From the heart of Jewish journalism- are we stifling debate?

James Besser is a respected Washington correspondent for NY Jewish Week whose reports appear in many other Jewish media outlets as well. He is a pro-Israel partisan in the sense that many Jewish-media journalists are, many sincere and some feigning extra enthusiasm just to keep their positions. I have no idea whether he is the former or the latter. But in the case of Gaza, for example, he says he “doesn’t disagree” with the assertion that Israel “was justified” in its use of overwhelming military force during Cast Lead. Which is why it’s so remarkable to see a blog post by him called “Stifling Debate about Gaza”

Besser points to Israel’s Ha’aretz newspaper which recently editorialized what to much of the world seems obvious, that Operation Cast Lead has been completely ineffective in achieving greater security for Israel. “The time has come,” said Ha’aretz, “to rethink Israeli strategy in Gaza.” Citing its ineffectiveness, they then call for open crossings between Israel and Gaza.

After quoting Ha’aretz, Besser says:

What I’m wondering: wouldn’t any American Jewish group making such an argument be tarred as a violator of the pro-Israel orthodoxy, shunned, called “dangerous” to the Jewish state?

I’m not saying Israel’s Gaza policy is wrong.

From my safe perch in  Washington, I honestly don’t know what the best solution is to the Gaza-West Bank split, the tightening grip of Hamas on the strip and the fact the terrorist group doesn’t show any sign of moving beyond its goal of wiping Israel out.

I am saying there’s something disturbing about the growing determination to stifle debate in an American Jewish community with a multiplicity of pro-Israel views. Israelis engage in vigorous debate about these issues all the time, but apparently our own leaders believe that support for Israel is so shaky here that we can’t raise issues like whether or not the Gaza blockade is in Israel’s long-term security interests.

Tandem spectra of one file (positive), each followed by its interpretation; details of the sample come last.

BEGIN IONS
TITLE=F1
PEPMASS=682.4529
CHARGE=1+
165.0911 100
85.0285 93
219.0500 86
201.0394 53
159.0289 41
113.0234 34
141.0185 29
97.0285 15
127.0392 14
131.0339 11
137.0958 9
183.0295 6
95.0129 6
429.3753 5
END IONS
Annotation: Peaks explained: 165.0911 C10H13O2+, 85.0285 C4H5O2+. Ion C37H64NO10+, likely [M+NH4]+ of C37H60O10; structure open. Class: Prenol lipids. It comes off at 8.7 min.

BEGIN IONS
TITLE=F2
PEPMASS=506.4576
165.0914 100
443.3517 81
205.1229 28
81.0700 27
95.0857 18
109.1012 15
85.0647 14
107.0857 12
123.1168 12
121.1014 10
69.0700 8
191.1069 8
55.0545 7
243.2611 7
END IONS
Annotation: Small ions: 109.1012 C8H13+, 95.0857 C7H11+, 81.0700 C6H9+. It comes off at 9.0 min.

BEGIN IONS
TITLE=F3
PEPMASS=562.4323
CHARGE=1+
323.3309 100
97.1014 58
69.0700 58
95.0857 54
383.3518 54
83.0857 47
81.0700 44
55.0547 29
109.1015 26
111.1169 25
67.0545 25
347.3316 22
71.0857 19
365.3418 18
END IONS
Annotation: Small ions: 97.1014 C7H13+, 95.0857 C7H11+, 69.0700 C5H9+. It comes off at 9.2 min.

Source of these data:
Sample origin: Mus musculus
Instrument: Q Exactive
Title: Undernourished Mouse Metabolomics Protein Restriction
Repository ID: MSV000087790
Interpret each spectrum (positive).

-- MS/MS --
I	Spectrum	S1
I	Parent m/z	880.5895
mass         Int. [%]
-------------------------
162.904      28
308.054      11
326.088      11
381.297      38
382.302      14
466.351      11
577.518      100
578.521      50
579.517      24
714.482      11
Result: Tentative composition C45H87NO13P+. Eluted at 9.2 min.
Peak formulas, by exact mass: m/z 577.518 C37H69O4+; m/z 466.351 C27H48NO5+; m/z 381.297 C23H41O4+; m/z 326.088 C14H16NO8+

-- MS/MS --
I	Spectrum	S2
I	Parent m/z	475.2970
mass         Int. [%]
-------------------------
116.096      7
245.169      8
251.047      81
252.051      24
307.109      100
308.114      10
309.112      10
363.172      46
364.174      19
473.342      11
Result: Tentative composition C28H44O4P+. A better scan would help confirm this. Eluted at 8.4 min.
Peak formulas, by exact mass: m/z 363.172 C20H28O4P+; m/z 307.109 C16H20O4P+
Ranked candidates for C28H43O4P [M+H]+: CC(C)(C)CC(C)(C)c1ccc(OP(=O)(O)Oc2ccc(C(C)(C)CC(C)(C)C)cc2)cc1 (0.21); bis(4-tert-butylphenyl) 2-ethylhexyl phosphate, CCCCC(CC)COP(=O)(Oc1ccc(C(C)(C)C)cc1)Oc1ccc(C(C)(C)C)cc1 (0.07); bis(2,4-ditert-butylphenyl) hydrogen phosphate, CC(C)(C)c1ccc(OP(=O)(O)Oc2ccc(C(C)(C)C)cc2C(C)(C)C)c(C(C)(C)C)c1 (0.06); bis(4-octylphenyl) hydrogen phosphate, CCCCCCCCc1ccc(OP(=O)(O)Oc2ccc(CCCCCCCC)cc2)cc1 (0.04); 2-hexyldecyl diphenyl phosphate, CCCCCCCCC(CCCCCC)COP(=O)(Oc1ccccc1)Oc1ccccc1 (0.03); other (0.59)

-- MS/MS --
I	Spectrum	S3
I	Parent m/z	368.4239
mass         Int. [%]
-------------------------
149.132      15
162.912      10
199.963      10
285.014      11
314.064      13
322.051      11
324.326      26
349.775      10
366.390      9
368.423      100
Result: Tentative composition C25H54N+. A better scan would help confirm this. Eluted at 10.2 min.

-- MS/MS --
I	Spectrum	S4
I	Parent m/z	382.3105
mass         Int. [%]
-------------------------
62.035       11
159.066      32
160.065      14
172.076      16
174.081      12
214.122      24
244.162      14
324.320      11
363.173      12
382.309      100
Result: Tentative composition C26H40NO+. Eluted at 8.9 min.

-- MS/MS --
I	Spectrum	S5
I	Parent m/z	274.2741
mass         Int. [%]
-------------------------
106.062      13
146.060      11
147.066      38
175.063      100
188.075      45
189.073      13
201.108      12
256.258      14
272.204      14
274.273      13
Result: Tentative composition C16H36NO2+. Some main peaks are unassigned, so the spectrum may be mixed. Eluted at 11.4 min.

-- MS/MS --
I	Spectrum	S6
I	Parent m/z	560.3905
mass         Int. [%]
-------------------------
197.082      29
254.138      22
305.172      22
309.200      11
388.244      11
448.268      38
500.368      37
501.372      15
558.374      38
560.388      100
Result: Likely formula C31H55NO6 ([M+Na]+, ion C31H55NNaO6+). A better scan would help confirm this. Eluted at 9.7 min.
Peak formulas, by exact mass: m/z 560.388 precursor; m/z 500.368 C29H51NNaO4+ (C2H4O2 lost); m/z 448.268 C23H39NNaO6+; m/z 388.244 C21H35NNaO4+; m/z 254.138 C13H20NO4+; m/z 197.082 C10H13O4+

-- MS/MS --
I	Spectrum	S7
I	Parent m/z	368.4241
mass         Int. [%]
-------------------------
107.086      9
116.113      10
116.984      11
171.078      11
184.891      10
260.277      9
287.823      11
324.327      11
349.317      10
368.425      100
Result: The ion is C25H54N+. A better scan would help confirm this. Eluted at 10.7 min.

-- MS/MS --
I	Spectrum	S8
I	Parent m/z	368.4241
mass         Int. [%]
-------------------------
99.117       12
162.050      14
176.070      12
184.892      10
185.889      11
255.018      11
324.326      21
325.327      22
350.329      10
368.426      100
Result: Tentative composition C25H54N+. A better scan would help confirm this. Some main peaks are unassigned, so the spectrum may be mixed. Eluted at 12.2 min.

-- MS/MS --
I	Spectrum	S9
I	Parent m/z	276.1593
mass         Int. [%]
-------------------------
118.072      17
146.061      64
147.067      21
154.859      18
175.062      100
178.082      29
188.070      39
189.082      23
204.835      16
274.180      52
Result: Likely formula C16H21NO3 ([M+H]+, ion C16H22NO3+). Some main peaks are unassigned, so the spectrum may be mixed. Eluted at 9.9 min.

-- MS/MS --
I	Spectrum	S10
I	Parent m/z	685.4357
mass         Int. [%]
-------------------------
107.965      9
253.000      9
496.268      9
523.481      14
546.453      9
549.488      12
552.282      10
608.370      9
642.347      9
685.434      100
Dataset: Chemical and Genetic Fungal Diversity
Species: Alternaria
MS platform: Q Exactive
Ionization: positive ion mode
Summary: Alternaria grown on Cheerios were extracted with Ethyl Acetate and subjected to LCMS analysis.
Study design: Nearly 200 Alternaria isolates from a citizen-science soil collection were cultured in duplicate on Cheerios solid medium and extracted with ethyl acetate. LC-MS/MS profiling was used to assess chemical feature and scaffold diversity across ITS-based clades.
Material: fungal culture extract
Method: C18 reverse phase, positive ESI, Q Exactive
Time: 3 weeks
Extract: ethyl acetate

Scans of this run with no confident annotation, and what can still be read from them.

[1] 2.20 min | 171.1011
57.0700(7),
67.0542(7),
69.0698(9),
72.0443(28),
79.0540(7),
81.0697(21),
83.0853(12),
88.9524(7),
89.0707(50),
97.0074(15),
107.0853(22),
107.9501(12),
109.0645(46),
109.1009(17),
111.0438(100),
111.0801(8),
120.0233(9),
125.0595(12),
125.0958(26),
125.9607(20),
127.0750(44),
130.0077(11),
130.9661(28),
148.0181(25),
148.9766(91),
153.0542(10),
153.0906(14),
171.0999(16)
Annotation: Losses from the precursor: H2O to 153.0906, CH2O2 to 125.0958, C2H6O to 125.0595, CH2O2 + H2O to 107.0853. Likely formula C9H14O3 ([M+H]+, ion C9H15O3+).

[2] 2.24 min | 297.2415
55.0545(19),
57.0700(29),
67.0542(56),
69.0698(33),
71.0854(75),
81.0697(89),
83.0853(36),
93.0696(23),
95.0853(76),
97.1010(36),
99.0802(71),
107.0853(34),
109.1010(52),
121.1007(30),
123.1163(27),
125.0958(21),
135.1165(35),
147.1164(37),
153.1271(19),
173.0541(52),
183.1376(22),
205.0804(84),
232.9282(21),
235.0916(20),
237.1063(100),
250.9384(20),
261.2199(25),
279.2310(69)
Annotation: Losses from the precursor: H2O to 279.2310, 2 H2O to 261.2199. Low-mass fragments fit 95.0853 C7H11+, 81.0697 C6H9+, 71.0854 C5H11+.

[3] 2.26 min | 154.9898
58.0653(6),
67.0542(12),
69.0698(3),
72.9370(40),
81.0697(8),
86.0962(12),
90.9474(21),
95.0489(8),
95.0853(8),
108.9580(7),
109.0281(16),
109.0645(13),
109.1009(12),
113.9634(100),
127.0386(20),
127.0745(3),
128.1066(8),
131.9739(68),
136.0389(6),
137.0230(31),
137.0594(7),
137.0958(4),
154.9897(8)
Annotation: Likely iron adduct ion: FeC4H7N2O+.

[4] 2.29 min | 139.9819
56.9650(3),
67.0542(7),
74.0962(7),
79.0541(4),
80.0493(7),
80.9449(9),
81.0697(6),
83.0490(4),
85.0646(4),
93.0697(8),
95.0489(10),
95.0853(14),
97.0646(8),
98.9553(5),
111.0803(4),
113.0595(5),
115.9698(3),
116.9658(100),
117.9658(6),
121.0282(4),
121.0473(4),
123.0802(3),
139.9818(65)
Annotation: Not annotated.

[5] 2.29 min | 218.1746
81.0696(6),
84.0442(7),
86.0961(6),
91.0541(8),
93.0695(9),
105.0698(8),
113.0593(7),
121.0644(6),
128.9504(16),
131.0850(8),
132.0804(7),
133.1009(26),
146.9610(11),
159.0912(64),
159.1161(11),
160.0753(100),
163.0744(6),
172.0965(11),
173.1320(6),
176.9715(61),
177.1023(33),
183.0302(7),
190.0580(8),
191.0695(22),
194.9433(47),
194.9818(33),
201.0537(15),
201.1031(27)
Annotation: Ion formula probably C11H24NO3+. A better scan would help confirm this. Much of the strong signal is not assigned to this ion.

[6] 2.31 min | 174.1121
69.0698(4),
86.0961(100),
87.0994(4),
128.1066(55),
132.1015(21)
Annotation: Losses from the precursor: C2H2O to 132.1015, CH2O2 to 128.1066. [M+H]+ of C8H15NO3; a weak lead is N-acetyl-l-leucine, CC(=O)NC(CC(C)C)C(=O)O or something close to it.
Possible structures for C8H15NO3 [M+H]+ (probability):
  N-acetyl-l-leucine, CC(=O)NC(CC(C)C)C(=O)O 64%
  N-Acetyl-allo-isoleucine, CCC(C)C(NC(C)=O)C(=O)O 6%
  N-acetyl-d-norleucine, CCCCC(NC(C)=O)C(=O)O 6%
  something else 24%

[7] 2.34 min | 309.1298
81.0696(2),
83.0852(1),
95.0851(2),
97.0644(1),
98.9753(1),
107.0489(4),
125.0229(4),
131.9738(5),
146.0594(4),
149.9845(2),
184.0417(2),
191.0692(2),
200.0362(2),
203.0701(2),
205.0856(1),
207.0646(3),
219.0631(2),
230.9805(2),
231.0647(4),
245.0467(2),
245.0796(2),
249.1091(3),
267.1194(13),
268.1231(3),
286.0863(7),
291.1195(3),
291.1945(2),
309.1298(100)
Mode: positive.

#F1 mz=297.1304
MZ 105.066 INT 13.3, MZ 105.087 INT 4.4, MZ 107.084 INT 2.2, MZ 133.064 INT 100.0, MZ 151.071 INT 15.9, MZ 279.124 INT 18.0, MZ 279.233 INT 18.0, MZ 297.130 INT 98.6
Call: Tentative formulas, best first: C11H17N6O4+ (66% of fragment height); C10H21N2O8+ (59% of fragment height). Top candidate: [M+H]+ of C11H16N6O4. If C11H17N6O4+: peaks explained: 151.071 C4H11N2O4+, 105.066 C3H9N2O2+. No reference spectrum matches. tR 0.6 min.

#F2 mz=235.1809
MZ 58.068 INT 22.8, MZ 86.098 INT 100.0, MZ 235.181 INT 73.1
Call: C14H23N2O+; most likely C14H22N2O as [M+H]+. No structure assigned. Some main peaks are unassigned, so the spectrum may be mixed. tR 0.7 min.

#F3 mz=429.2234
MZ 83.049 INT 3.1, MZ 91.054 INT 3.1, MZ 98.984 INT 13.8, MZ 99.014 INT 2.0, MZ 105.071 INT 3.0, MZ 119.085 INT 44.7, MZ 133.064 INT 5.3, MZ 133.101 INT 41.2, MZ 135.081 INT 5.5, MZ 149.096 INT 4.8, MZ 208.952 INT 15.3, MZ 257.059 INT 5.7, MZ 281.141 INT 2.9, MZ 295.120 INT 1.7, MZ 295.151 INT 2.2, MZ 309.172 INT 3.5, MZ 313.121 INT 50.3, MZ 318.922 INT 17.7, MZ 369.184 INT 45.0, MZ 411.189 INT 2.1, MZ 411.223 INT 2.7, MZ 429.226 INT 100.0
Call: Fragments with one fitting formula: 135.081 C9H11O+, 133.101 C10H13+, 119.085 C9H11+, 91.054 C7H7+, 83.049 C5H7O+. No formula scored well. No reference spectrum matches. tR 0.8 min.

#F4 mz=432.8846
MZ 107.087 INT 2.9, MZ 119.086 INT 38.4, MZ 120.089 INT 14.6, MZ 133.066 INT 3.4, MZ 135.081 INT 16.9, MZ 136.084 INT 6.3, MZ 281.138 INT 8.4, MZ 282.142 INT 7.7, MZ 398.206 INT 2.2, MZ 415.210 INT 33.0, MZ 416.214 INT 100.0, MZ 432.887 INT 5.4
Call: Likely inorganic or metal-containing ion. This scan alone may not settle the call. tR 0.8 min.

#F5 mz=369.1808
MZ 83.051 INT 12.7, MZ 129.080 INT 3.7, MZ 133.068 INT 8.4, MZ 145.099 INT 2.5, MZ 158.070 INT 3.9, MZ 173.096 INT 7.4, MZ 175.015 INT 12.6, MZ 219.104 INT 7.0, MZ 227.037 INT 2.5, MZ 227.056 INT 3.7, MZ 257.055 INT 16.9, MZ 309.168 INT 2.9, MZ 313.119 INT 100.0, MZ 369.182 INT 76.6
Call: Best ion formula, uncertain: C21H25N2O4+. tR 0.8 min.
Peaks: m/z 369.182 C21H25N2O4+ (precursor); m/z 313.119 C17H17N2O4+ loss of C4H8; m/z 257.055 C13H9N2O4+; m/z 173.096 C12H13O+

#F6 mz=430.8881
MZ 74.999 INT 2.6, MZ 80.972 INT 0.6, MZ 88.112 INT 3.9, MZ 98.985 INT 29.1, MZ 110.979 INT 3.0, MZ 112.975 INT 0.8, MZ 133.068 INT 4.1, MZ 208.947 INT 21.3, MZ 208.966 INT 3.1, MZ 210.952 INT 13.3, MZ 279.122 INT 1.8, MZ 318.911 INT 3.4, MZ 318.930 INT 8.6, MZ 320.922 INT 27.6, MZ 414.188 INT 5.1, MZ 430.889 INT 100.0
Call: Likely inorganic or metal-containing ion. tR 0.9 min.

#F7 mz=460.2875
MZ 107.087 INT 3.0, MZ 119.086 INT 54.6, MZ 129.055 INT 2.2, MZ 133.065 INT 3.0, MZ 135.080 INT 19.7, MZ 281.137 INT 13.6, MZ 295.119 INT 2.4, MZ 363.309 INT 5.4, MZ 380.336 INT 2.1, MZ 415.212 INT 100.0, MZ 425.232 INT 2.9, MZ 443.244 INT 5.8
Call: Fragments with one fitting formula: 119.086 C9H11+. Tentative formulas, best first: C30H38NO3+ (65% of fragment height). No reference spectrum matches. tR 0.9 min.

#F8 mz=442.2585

I also find it peculiar that when Jewish leaders here talk about Gaza, the only question they address is whether or not Israel is justified in taking harsh measures (their answer: of course, and I don’t disagree).

Lost in the  debate: is there any evidence these policies are working?  Does history suggest they are likely to work in the long term, or just the opposite?  Justifiable policies that produce negative results don’t strike me as a great idea, but perish the thought that we actually talk about that.

This isn’t tangential or a concern pertinent only to Gaza. His point about the refusal to allow debate about the effectiveness of these polices is the heart of the matter, because (aside from the fact that the massive attack on civilians and civilian infrastructure was also grotesquely immoral), if we did, we might have to confront the likelihood that Israel’s military leadership and successive governments, along with the right-wing settler infiltration of those institutions, are actually working entirely at cross-purposes with the majority of American Jews and Israelis who really do just want peace, presumably with a modicum of fairness. What if, by most of American Jewry’s standards, these repressive measures are a massive failure wherever they are deployed, but by their standards, the ongoing chaos and misery, and absence of any peace negotiations, is a huge success?
-cecilie surasky